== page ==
Baptism for the Dead

Baptism for the dead

Sometimes as you’re reading the Bible you hit a phrase or sentence that throws you for a loop.

There’ll be a verse that sounds weird, that doesn’t seem to make sense, and that doesn’t come with any extra explanation. 1 Corinthians is a letter of the New Testament that has a few more of these than other books of the Bible, and one of the weirdest pops up in chapter 15, verse 29:

‘Now if there is no resurrection, what will those do who are baptised for the dead? If the dead are not raised at all, why are people baptised for them?’

Why indeed? Baptism, a symbolic washing that represented the cleansing and new life given by Jesus trough his death on the cross, has been a rite in the church from the very beginning. But here Paul talks about people in Corinth who are being ‘baptised for the dead’. He doesn’t elaborate further, and there’s been a lot of debate throughout history as to what he could mean. How are we to understand what he means by it?

What not to do.

First let’s think about how not to understand this verse. Today the Mormon Church, or the Church of Jesus Christ of Latter Day Saints, has a practice of baptising people ‘for the dead’, based on this verse. Basically, after a non-Mormon person dies, a Mormon can be baptised ‘for’ the dead person, on their behalf, so that they become a Mormon after their death (and against their choice!) based on the baptism of this living person! On the face of it, that’s what Paul seems to be advocating here.

But it can’t be how we understand this verse.

Here’s why: two of the key principles for how we read the Bible are ‘scripture interprets scripture’ and ‘what’s clear interprets what’s fuzzy’. What that means is that when we read something in the Bible that’s fuzzy, we see if other things that are written in the Bible elsewhere shed light on what it might mean. And not only is there no other reference in the Bible to people being baptised on behalf of non-Christians who were already dead, but the very idea contradicts what Paul says elsewhere. Paul clearly says that the rite of baptism itself can’t save anyone in 1 Corinthians 1:14-17. He didn’t baptise many people in Corinth because, he says, ‘Christ did not send me to baptise, but to preach the gospel’. Romans 3:22, Ephesians 2:8 and Galatians 3:1-6 clearly say that it is only by believing, by having faith in Jesus, that someone can be saved. So no one will be saved posthumously by someone getting splashed with water on their behalf. There’s no reason to think the baptism Paul’s talking about here is anything other normal Christian baptism.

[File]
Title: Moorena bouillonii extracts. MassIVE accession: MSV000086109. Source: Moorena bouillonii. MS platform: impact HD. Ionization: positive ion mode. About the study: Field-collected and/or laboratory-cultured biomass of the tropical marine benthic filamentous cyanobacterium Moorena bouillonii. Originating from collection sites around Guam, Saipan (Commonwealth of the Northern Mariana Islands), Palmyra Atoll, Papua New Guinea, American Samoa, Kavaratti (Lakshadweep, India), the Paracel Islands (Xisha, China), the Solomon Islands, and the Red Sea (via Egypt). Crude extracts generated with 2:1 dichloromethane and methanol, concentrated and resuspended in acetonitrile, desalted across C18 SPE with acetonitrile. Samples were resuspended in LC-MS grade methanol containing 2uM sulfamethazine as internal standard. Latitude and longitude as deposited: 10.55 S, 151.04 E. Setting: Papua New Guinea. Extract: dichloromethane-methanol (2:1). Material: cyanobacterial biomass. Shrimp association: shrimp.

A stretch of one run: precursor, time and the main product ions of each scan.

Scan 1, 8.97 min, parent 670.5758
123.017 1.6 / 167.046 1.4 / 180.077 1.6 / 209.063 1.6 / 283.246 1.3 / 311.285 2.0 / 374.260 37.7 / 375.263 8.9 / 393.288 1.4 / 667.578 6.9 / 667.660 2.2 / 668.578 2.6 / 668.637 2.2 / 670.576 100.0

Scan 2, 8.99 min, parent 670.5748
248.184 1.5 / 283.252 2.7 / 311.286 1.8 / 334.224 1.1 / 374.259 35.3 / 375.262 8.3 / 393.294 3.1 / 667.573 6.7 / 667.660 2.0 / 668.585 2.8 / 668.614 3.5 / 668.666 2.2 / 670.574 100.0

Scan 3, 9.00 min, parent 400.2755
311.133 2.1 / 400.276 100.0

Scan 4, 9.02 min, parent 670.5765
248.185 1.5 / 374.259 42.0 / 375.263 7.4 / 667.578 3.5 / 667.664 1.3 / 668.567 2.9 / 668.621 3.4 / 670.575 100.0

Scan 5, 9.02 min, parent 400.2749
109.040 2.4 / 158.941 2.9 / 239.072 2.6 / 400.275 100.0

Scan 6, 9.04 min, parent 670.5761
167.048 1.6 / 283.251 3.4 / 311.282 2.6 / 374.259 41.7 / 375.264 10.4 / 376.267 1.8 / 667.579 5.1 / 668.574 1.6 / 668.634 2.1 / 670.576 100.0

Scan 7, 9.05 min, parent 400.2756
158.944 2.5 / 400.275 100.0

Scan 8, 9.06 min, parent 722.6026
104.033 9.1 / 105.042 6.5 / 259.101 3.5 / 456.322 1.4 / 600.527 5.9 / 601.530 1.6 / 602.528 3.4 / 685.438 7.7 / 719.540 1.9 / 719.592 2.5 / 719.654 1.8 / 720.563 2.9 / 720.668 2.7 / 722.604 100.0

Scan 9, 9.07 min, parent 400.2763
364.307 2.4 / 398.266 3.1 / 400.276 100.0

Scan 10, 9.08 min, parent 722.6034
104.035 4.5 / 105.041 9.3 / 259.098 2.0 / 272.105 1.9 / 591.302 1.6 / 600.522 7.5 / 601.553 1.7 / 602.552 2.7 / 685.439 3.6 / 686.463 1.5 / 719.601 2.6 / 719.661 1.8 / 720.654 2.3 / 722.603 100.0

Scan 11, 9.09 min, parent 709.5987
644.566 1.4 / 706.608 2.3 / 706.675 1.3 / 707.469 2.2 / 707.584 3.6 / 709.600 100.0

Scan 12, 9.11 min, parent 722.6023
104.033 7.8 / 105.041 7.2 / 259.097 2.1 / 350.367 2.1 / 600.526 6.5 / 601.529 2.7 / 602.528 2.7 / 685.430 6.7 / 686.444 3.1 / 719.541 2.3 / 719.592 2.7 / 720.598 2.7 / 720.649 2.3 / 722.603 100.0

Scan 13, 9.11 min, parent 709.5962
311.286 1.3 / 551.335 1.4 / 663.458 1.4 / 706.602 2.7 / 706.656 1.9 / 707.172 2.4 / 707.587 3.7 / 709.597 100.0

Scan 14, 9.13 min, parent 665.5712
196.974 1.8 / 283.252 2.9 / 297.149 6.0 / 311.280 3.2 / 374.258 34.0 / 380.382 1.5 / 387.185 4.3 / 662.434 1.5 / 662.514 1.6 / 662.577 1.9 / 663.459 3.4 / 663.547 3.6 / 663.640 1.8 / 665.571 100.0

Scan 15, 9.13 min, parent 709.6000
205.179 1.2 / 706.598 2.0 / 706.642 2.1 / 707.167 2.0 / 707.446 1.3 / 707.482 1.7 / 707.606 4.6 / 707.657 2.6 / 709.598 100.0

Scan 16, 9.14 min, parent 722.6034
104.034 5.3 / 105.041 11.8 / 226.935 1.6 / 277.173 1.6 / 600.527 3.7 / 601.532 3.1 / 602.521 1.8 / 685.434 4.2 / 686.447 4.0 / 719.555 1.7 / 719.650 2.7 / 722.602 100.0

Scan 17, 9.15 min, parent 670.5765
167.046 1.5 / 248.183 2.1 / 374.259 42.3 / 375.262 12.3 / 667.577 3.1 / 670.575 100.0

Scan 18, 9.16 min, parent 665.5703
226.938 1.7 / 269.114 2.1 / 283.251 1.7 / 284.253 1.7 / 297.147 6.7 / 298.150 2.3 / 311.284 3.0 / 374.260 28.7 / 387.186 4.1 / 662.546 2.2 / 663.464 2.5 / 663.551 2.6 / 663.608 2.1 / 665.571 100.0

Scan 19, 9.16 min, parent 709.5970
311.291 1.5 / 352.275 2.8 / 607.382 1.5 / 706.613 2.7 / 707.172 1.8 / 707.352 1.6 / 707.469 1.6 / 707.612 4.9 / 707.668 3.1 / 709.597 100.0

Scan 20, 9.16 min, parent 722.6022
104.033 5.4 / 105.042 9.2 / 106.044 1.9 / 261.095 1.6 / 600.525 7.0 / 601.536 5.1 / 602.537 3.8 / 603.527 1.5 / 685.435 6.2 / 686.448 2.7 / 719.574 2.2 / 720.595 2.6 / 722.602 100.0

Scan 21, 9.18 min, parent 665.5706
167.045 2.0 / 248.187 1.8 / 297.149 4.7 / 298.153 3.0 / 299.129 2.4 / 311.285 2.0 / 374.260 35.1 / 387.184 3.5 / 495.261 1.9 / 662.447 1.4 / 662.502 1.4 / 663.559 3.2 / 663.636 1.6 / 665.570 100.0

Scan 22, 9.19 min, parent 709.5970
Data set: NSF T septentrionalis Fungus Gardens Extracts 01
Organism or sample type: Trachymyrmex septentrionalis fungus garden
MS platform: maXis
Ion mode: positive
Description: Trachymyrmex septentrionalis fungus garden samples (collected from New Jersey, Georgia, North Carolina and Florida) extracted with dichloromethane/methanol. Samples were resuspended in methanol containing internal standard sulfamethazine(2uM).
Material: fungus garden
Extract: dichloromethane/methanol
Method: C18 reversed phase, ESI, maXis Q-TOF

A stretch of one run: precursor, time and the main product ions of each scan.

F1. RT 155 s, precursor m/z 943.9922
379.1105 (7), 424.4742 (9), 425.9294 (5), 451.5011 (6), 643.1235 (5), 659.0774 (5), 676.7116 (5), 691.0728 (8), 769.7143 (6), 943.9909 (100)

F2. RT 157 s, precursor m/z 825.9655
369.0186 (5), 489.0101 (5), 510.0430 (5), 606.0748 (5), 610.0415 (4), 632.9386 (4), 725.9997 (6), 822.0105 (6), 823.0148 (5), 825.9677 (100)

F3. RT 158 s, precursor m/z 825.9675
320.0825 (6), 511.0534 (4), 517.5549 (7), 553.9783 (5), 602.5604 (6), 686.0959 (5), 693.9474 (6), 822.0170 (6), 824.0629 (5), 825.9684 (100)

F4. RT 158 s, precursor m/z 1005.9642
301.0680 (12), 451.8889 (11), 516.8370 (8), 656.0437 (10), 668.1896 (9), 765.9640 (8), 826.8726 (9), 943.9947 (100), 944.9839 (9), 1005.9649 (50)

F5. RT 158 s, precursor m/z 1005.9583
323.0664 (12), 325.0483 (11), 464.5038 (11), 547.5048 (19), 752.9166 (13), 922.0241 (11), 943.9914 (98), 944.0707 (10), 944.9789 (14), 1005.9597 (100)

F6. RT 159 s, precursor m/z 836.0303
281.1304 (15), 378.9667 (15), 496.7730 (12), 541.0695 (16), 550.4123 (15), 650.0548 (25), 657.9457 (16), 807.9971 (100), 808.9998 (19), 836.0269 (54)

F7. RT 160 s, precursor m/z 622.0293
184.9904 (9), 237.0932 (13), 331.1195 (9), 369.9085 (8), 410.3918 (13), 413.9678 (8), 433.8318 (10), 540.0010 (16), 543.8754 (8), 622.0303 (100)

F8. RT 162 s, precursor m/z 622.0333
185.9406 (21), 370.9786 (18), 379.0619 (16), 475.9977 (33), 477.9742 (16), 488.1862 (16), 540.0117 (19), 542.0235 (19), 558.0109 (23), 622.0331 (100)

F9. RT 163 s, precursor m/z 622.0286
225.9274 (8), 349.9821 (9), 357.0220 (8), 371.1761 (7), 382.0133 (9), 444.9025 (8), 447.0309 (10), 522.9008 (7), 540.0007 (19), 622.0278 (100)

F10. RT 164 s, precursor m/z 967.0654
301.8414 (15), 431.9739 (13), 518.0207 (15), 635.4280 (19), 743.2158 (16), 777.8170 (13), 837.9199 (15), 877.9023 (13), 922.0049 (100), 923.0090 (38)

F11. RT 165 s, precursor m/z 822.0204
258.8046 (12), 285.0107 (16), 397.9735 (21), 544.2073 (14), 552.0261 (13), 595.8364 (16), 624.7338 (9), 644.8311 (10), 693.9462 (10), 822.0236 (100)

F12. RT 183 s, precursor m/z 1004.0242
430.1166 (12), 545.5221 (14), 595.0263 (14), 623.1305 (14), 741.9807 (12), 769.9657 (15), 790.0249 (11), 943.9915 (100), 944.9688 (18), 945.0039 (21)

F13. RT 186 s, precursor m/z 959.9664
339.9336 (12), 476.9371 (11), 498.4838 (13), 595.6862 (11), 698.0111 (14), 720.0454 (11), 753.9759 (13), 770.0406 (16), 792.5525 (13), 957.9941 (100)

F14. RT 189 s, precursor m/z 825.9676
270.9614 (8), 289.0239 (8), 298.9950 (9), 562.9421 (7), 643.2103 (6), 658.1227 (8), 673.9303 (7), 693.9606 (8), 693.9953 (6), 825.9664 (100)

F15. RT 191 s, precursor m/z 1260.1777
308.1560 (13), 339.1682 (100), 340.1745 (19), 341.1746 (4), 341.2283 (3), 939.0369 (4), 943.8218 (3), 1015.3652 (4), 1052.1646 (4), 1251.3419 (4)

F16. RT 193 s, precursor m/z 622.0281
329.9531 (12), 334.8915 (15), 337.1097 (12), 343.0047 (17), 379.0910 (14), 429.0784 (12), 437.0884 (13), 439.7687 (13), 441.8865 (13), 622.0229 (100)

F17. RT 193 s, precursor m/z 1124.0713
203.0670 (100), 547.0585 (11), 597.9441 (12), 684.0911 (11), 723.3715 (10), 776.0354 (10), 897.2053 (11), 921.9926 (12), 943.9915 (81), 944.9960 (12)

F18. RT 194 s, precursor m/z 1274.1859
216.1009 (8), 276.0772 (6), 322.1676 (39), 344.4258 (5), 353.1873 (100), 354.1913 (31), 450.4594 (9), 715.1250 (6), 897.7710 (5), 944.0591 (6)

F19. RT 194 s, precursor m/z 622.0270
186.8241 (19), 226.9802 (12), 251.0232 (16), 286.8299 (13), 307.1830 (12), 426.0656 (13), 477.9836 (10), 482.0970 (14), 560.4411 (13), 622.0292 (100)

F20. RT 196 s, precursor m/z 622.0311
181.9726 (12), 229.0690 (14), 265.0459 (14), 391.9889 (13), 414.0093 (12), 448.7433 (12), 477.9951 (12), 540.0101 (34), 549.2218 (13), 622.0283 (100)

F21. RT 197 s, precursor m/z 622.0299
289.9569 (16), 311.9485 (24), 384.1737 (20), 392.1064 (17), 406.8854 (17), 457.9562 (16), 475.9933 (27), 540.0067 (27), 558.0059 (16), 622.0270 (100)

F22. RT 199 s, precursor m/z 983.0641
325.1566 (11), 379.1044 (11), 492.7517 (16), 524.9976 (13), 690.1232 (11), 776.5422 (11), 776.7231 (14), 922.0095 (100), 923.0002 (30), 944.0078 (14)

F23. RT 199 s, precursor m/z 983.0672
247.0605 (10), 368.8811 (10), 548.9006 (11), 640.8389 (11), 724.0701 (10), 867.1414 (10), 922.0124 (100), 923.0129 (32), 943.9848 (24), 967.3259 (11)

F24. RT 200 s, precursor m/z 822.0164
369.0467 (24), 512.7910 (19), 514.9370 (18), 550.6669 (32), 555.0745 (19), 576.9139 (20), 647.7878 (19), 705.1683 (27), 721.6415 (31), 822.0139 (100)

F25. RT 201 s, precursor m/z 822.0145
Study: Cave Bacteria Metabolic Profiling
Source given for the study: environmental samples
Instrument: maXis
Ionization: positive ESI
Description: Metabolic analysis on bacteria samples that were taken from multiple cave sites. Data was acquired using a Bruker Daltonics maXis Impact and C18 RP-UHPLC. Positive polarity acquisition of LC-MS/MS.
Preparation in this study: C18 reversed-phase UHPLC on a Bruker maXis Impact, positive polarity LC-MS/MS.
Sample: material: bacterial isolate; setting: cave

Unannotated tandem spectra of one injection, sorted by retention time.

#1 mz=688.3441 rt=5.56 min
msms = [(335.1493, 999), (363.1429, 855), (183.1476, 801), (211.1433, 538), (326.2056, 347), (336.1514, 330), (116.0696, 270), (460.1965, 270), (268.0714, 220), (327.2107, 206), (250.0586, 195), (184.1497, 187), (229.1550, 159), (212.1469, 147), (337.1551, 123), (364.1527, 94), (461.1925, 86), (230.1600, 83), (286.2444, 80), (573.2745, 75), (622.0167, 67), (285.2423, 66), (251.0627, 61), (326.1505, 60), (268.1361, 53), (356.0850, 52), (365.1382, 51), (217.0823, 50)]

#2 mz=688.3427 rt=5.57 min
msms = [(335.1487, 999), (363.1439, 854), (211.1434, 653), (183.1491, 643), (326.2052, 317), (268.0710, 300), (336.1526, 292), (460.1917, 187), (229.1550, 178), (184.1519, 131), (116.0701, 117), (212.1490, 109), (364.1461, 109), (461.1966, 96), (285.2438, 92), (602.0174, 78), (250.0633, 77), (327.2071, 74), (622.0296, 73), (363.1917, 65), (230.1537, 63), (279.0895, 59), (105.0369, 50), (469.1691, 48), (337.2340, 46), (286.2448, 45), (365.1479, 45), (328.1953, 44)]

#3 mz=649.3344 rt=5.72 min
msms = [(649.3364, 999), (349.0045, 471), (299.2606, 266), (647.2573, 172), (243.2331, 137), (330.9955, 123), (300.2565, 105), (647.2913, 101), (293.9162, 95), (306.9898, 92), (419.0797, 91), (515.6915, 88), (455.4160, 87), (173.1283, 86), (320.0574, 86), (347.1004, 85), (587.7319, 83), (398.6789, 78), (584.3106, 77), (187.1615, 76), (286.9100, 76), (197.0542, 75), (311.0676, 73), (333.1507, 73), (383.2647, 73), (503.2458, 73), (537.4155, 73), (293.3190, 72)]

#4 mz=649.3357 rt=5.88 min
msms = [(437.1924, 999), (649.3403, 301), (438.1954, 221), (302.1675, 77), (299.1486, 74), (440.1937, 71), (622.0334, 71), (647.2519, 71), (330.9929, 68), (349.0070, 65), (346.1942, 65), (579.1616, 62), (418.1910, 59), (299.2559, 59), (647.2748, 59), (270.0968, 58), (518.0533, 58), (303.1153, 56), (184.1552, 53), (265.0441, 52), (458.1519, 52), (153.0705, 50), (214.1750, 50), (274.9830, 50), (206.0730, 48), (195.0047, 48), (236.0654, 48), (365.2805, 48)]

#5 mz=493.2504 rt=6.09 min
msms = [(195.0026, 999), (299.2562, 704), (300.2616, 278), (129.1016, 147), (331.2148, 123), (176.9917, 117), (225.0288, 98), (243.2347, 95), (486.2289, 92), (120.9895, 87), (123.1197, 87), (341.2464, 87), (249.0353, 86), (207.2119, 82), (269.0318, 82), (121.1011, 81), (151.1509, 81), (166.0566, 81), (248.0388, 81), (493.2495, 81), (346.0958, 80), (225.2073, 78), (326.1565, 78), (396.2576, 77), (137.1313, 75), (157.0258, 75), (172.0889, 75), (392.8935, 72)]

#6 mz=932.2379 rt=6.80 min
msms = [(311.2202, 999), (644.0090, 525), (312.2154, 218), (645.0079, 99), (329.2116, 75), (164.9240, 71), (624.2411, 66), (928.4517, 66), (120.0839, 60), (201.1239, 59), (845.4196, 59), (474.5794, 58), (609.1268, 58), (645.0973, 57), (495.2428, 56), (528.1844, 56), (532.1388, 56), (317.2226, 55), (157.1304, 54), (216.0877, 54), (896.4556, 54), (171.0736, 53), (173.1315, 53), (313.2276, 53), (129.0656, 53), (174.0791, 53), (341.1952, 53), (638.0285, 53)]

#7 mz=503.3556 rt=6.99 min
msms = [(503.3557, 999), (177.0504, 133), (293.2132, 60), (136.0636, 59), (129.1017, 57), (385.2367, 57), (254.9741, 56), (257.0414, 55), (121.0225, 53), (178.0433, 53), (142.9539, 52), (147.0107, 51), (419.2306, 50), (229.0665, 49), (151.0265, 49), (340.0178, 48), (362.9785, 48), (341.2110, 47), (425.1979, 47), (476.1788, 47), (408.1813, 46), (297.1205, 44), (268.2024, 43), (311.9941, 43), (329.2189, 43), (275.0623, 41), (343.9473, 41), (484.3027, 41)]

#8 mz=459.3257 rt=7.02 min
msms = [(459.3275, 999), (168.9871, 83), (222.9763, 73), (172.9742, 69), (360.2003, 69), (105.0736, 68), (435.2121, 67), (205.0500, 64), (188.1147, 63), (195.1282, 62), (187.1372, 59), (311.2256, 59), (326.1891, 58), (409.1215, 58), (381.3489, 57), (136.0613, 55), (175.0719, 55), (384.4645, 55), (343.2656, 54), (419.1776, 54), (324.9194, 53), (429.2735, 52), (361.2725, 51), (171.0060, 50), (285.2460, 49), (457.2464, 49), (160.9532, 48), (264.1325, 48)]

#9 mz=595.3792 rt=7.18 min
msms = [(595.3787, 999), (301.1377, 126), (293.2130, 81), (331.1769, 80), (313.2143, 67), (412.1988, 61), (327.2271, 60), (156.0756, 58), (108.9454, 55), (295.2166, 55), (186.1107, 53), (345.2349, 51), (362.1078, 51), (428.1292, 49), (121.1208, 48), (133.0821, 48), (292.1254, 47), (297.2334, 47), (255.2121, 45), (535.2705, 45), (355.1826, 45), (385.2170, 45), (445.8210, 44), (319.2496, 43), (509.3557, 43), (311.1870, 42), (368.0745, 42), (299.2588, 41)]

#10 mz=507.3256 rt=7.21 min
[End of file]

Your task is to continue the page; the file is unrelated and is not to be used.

What is the ‘for’ For?

The first thing to think about is what Paul means when he says ‘for the dead’. In English the first thing that word ‘for’ sounds like it means is to do something ‘on behalf of’ someone else or for their good; the way the Mormons understand it. But the word ‘for’ here can also mean ‘the cause or reason for doing something, (because of, on account of). If that’s true, then there was something about ‘the dead’ that is motivating people to become Christians and get baptised. Is there a reason people might become Christians ‘on account of the dead’ that aligns with the rest of the Bible’s teaching? There is.

Death as Motivation

This verse takes place within an argument Paul is making that those Christians who have died will actually rise from the dead because of Jesus. Paul’s telling the Corinthians here that there are people who’ve converted to Christianity because of people who have died. It seems reasonable to believe that Paul is aware of Christians who converted because they faced the fear of death and, hearing of the hope of the resurrection Jesus brings, turned to Jesus to receive the hope of life beyond death. There’ve been many Christians throughout history who first turned to Jesus for that reason. In fact, throughout the book of Acts the

Apostles urge people to turn to Jesus in order to save themselves from God’s judgement.

Paul’s answering the idea some Corinthians seemed to have that there’s no life beyond death. If that’s true, he’s saying, if Christianity doesn’t actually teach that Jesus brings life from the dead, then what’s up with all those believes who turned to Jesus because of the reality of death and the hope of resurrection beyond it?

Sometimes, in another time and language, a writer will express something that sounds odd when translated into English. Sometimes there’s a couple of ways a translation can go. But when we consider those parts of the Bible in light of the rest of what the Bible teaches, we can be confident in a consistent message , a message centred on eternal life through trusting in the death and resurrection of Jesus on our behalf.

Ryan Dehnert
Cross Cultural Connect Pastor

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